America’s news organizations did not spend much time reporting on the most recent Gallup poll that looked at how the public feels about them.
That is understandable. After all, not many folks want to dwell on the fact that most of the world does not trust them.
At least that’s what Gallup says about the state of the American journalism profession today. The survey determined six out of ten Americans (that’s 60 percent for those keeping score at home) have little or no trust in the media to do their jobs fully, accurately, and fairly. But this is nothing new. Gallup has seen a steady decline in trust going back to 2001, the first year of the George W. Bush administration. Coincidence?
Republicans and Independents are the most wary of journalists, 74 percent of Republicans and 69 percent of Independents. About 58 percent of Democrats had a fair amount, or a great deal, of trust. But that’s nothing to crow about. What if only 58 percent of your customers trusted your work? How long would you stay in businesses, or, how long would your boss keep you around?
I do not have enough time, space, or energy to go into what has happened to the profession I started in forty years ago. But, I can offer an example of how we have devolved from reporting the news to creating it. And, at times, becoming active participants in the story.
An example of this aired on an Austin, Texas, network affiliate that I will not name to keep them from further embarrassment and ridicule. A 73-year-old homeowner had tied a metal folding chair and flag to a tree in his front yard. This set the hair on fire of a local liberal blogger who implied strongly that the man was a racist and that his act was a thinly disguised symbolic lynching of President Obama.
It apparently also raised the hackles of the management of said TV newsroom, because the folks there ran a big expose’ during their early afternoon newscast.
The breathless anchor proclaimed that they tracked down the display, probably thanks to the blogger who provided the homeowner’s address and telephone number, and were ready to roll the complete, unedited confrontation between the station’s reporter and the homeowner.
Hide the chickens and shoo away grandma, because this was not going to be pretty.
And so began the entire 3-minute and 40 second verbal sparring that turned out to be more of an indictment against the station, its management, and, by association, the journalism profession than proof of racism in the Republican Party as the original blogger contended.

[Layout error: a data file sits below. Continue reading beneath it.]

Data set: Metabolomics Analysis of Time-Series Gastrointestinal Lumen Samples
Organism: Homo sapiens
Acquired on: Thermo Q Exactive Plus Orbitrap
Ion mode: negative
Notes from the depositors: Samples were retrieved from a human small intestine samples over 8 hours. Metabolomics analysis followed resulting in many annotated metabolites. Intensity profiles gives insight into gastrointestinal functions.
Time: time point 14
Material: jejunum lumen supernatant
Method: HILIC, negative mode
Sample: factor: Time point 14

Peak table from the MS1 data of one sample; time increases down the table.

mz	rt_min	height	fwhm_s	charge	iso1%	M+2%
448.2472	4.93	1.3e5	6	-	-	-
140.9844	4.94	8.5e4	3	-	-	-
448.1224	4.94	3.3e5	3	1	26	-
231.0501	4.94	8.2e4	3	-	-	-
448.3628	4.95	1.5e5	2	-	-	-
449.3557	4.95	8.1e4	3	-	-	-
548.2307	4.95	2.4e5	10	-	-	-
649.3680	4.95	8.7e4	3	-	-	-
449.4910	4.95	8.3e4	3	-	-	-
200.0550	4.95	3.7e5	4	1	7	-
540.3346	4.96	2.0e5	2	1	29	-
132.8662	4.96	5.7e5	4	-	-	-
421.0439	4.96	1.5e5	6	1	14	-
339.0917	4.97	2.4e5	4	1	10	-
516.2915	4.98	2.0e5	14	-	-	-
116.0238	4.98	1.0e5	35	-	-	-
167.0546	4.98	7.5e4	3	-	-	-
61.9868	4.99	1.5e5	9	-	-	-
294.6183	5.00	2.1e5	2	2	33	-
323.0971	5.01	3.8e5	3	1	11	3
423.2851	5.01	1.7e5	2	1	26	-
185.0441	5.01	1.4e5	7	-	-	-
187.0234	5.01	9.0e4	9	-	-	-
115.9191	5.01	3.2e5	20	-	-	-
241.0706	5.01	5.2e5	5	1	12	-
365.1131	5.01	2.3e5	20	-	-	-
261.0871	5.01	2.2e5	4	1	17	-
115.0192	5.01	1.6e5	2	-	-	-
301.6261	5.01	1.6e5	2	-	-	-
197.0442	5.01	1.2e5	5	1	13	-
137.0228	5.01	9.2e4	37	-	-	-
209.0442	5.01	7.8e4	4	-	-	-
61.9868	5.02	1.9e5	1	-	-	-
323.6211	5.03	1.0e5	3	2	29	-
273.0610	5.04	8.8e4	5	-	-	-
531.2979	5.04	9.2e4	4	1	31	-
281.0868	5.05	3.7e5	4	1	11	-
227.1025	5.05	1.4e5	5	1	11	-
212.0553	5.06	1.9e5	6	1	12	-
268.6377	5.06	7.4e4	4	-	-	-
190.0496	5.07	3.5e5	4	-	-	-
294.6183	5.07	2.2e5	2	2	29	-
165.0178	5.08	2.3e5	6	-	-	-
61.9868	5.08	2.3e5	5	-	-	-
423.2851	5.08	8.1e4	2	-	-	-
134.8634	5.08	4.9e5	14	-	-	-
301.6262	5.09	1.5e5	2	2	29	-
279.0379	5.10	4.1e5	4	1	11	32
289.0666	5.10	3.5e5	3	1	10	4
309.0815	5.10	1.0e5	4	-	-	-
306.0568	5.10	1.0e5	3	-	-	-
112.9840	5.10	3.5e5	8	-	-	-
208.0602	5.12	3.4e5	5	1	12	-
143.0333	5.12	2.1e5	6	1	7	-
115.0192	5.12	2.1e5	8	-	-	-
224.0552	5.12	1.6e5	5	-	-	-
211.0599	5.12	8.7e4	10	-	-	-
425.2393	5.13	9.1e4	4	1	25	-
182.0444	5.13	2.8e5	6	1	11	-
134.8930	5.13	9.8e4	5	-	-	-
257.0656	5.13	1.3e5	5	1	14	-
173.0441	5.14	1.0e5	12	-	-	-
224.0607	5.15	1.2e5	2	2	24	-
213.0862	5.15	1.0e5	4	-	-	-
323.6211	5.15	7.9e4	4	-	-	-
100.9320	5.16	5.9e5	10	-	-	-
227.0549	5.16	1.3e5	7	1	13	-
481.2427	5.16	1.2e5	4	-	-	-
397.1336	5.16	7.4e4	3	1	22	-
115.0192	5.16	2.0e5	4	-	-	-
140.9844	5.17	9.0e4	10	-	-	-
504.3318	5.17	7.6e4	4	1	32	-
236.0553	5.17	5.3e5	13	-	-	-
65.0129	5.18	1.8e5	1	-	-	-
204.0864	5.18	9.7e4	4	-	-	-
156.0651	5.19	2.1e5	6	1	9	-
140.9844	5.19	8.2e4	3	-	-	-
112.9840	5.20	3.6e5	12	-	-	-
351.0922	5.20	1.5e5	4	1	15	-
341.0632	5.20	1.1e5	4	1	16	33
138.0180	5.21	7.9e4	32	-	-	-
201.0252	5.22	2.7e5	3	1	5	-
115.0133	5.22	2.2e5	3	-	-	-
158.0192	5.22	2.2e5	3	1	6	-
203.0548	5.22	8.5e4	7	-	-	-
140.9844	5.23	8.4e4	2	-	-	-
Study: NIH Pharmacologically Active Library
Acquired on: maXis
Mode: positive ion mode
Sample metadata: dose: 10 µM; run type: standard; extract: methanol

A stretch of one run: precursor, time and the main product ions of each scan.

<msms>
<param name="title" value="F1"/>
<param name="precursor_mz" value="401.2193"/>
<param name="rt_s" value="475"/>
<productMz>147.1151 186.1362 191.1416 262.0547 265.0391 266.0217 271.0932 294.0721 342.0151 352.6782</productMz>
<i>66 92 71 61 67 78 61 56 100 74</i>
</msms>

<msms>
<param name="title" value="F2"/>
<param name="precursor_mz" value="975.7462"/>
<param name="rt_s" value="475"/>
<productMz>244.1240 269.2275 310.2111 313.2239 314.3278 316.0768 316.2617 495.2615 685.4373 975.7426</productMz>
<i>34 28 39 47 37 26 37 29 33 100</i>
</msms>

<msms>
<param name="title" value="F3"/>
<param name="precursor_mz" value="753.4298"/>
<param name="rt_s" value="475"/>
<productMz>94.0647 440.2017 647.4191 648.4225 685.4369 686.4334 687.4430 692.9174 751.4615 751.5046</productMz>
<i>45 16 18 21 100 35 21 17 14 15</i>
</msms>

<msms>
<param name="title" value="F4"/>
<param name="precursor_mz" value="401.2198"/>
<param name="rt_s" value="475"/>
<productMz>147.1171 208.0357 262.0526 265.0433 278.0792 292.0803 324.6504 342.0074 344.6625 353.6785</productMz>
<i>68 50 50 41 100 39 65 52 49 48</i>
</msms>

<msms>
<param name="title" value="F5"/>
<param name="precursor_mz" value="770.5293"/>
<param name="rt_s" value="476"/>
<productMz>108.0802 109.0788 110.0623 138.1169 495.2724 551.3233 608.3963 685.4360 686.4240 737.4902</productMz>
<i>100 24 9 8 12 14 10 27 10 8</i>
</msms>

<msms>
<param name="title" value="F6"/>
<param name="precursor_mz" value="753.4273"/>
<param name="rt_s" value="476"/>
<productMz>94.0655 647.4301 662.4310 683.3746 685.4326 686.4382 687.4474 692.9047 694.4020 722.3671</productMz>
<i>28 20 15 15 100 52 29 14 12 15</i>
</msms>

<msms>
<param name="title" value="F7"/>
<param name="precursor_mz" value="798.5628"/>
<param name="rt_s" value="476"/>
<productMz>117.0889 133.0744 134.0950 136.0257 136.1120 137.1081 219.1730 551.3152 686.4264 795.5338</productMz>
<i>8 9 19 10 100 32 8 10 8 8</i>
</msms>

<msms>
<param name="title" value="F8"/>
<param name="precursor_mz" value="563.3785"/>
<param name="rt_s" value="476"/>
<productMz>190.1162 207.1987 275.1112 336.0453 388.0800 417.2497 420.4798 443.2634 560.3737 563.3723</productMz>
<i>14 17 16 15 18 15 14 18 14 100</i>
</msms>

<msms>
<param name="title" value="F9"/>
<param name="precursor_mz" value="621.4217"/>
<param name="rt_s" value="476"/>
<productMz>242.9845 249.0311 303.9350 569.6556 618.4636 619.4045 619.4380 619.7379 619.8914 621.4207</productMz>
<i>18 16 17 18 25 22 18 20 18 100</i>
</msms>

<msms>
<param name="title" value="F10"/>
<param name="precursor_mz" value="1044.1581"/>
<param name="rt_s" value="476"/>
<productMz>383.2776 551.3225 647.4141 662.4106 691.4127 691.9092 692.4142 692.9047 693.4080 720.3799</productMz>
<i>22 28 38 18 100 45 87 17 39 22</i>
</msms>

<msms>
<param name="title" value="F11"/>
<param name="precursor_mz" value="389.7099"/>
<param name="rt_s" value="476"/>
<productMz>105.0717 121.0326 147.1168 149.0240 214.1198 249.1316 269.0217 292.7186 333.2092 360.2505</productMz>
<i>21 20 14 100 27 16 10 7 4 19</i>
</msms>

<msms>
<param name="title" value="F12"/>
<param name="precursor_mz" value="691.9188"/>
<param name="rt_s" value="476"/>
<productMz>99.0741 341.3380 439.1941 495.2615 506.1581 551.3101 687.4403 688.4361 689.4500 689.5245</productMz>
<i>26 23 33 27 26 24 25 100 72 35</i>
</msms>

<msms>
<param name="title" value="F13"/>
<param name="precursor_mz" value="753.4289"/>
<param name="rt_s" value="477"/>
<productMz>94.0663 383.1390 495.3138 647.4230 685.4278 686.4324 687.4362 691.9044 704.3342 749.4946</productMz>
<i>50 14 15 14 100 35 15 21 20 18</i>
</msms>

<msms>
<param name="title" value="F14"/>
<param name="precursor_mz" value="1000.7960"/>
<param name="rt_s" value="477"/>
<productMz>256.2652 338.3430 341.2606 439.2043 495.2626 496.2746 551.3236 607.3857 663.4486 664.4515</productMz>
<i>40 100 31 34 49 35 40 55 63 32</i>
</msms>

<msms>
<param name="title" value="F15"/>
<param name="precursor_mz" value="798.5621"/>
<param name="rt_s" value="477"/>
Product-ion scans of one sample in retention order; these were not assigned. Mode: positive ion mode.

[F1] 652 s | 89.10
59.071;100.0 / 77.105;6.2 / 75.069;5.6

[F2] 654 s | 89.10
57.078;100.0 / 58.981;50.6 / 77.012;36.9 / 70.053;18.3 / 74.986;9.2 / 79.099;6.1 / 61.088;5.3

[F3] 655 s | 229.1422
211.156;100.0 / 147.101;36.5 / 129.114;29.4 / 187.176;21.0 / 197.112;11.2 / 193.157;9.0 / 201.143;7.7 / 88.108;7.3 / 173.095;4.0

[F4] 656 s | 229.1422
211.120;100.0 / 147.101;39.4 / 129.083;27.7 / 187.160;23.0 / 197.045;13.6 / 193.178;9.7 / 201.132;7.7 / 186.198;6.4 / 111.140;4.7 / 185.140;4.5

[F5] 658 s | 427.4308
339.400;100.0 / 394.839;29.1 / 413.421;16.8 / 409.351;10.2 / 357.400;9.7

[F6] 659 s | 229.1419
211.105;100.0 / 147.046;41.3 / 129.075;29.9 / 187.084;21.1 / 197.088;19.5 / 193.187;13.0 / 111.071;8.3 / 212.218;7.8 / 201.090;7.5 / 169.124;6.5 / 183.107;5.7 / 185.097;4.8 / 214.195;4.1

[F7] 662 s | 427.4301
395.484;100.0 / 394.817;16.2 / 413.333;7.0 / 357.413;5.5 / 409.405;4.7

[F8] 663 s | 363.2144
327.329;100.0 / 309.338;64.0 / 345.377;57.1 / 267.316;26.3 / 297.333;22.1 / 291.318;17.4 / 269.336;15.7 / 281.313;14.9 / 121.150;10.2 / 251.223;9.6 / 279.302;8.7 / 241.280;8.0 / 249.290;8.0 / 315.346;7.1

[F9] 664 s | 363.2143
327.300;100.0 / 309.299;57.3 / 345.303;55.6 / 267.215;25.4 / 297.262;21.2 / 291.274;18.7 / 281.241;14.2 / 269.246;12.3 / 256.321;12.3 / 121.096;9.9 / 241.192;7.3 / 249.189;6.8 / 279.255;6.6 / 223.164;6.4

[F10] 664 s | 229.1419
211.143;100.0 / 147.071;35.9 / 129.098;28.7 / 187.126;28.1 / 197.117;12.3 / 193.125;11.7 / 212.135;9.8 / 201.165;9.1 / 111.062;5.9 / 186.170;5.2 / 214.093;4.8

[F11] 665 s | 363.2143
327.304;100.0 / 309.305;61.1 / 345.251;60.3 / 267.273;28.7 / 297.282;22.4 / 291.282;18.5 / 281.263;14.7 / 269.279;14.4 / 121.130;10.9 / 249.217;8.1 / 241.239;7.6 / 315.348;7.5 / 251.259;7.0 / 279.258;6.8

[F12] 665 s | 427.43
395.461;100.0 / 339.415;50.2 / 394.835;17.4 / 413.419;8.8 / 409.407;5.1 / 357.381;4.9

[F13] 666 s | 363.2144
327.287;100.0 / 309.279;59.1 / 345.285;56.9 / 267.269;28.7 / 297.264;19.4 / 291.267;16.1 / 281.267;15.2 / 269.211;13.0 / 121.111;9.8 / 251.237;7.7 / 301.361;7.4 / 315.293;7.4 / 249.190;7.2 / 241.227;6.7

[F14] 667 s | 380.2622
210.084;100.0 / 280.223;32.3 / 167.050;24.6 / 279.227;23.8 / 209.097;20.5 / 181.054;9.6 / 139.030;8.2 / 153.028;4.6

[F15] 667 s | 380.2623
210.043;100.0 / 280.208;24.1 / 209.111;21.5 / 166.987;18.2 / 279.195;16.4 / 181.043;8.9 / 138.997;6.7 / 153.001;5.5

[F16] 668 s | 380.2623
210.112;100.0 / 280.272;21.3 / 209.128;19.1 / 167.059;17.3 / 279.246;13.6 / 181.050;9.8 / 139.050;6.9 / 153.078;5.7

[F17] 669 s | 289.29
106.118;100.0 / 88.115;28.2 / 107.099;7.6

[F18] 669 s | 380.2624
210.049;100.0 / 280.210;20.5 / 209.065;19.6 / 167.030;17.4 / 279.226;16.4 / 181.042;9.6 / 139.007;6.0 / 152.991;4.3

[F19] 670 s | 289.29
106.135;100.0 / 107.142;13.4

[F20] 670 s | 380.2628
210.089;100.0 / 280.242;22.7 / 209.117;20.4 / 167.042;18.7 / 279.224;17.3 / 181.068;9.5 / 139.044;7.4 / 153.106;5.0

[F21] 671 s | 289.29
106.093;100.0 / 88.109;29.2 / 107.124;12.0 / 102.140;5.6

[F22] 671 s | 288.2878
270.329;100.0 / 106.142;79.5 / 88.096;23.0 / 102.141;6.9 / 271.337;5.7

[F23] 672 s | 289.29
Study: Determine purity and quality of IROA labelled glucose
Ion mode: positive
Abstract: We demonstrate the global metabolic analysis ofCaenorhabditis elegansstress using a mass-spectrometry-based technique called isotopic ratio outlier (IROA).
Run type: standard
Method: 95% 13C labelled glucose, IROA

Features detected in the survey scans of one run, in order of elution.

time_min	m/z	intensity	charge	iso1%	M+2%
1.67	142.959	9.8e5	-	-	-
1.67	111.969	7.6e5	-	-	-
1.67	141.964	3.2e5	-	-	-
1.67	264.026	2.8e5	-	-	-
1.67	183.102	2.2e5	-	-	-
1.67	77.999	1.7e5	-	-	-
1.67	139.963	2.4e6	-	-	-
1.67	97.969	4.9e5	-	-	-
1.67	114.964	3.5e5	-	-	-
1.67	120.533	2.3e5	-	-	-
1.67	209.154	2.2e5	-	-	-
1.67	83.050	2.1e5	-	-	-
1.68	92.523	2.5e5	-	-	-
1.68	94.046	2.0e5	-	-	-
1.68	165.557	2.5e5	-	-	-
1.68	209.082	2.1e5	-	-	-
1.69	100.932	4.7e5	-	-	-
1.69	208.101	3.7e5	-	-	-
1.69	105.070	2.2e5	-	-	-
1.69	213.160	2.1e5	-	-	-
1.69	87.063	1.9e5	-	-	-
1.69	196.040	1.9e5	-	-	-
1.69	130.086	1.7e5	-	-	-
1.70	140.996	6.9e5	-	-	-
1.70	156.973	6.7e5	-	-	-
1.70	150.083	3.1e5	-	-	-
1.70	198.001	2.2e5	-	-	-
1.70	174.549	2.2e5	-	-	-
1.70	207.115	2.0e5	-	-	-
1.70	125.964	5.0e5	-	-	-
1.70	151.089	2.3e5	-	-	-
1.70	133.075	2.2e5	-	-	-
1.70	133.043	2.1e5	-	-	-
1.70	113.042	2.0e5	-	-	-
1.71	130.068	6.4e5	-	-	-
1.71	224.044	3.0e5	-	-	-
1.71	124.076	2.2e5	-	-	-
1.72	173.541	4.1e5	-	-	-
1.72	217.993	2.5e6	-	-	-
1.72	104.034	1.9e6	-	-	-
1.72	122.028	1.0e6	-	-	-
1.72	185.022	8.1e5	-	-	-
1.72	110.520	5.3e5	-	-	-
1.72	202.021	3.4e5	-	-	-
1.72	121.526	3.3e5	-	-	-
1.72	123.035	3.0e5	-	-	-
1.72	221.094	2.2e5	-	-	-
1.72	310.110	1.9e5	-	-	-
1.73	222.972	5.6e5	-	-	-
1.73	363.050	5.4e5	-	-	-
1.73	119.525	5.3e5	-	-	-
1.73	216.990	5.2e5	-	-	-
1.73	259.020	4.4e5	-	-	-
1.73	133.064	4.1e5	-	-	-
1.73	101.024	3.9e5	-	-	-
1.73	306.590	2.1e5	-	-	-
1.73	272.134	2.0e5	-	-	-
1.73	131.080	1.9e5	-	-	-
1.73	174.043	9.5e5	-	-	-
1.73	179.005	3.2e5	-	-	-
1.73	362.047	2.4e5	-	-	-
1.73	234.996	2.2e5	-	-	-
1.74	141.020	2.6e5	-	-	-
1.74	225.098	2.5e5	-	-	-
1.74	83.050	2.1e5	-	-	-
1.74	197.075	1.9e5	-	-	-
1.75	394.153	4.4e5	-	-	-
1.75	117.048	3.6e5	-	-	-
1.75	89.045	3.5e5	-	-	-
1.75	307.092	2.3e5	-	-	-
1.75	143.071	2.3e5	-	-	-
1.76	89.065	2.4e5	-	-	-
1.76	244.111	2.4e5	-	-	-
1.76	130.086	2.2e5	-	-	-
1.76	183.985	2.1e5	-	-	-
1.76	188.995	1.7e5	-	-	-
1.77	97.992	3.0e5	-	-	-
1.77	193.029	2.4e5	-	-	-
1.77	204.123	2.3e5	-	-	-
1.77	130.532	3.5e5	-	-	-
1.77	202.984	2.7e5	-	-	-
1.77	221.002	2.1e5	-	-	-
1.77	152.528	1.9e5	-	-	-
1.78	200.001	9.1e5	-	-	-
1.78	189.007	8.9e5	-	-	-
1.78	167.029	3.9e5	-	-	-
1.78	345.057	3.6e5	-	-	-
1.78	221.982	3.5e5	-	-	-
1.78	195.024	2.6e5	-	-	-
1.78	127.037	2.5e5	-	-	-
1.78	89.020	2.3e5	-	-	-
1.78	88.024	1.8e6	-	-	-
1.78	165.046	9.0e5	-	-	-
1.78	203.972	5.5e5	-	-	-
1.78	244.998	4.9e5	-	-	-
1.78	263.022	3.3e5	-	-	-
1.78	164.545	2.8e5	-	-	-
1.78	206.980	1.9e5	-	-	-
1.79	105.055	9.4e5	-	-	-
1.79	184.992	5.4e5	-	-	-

The reporter reprimanded, yes, reprimanded, the homeowner by telling him he should realize an empty chair has racist meanings. Then, the reporter challenged him to explain why he was untying the chair if he didn’t think it was a symbol of lynching.
The reporter wrapped up the story by going live from the newsroom to say the man eventually put his chair in the middle of his lawn and kept it there, along with the American flag.
What she and the wide-eyed anchors did not report was that the man broke no law, that police did not arrested him, that the state filed no charges, and that he did not violate the covenants of his homeowners association.
All he did was ruffle the sensibilities of individuals who believe the Constitution reserves freedom of speech only to their speech, and provide news organizations the opportunity to prove why the American public’s respect for journalism is at an all-time low.
Back when I was teaching, I used to tell my students early in the semester that they should always take their profession seriously and never put themselves above their profession. Journalism, the gathering and reporting of news and information, is one of the most important elements of a free society. It should provide us with the unfiltered information and knowledge we need to make intelligent and thoughtful decisions about our lives and the future of our nation. It should not feed the irrational behavior found on the fringes of society or politics. Or in our newsrooms.
This opinion article was written by an independent writer. The opinions and views expressed herein are those of the author and are not necessarily intended to reflect those of DigitalJournal.com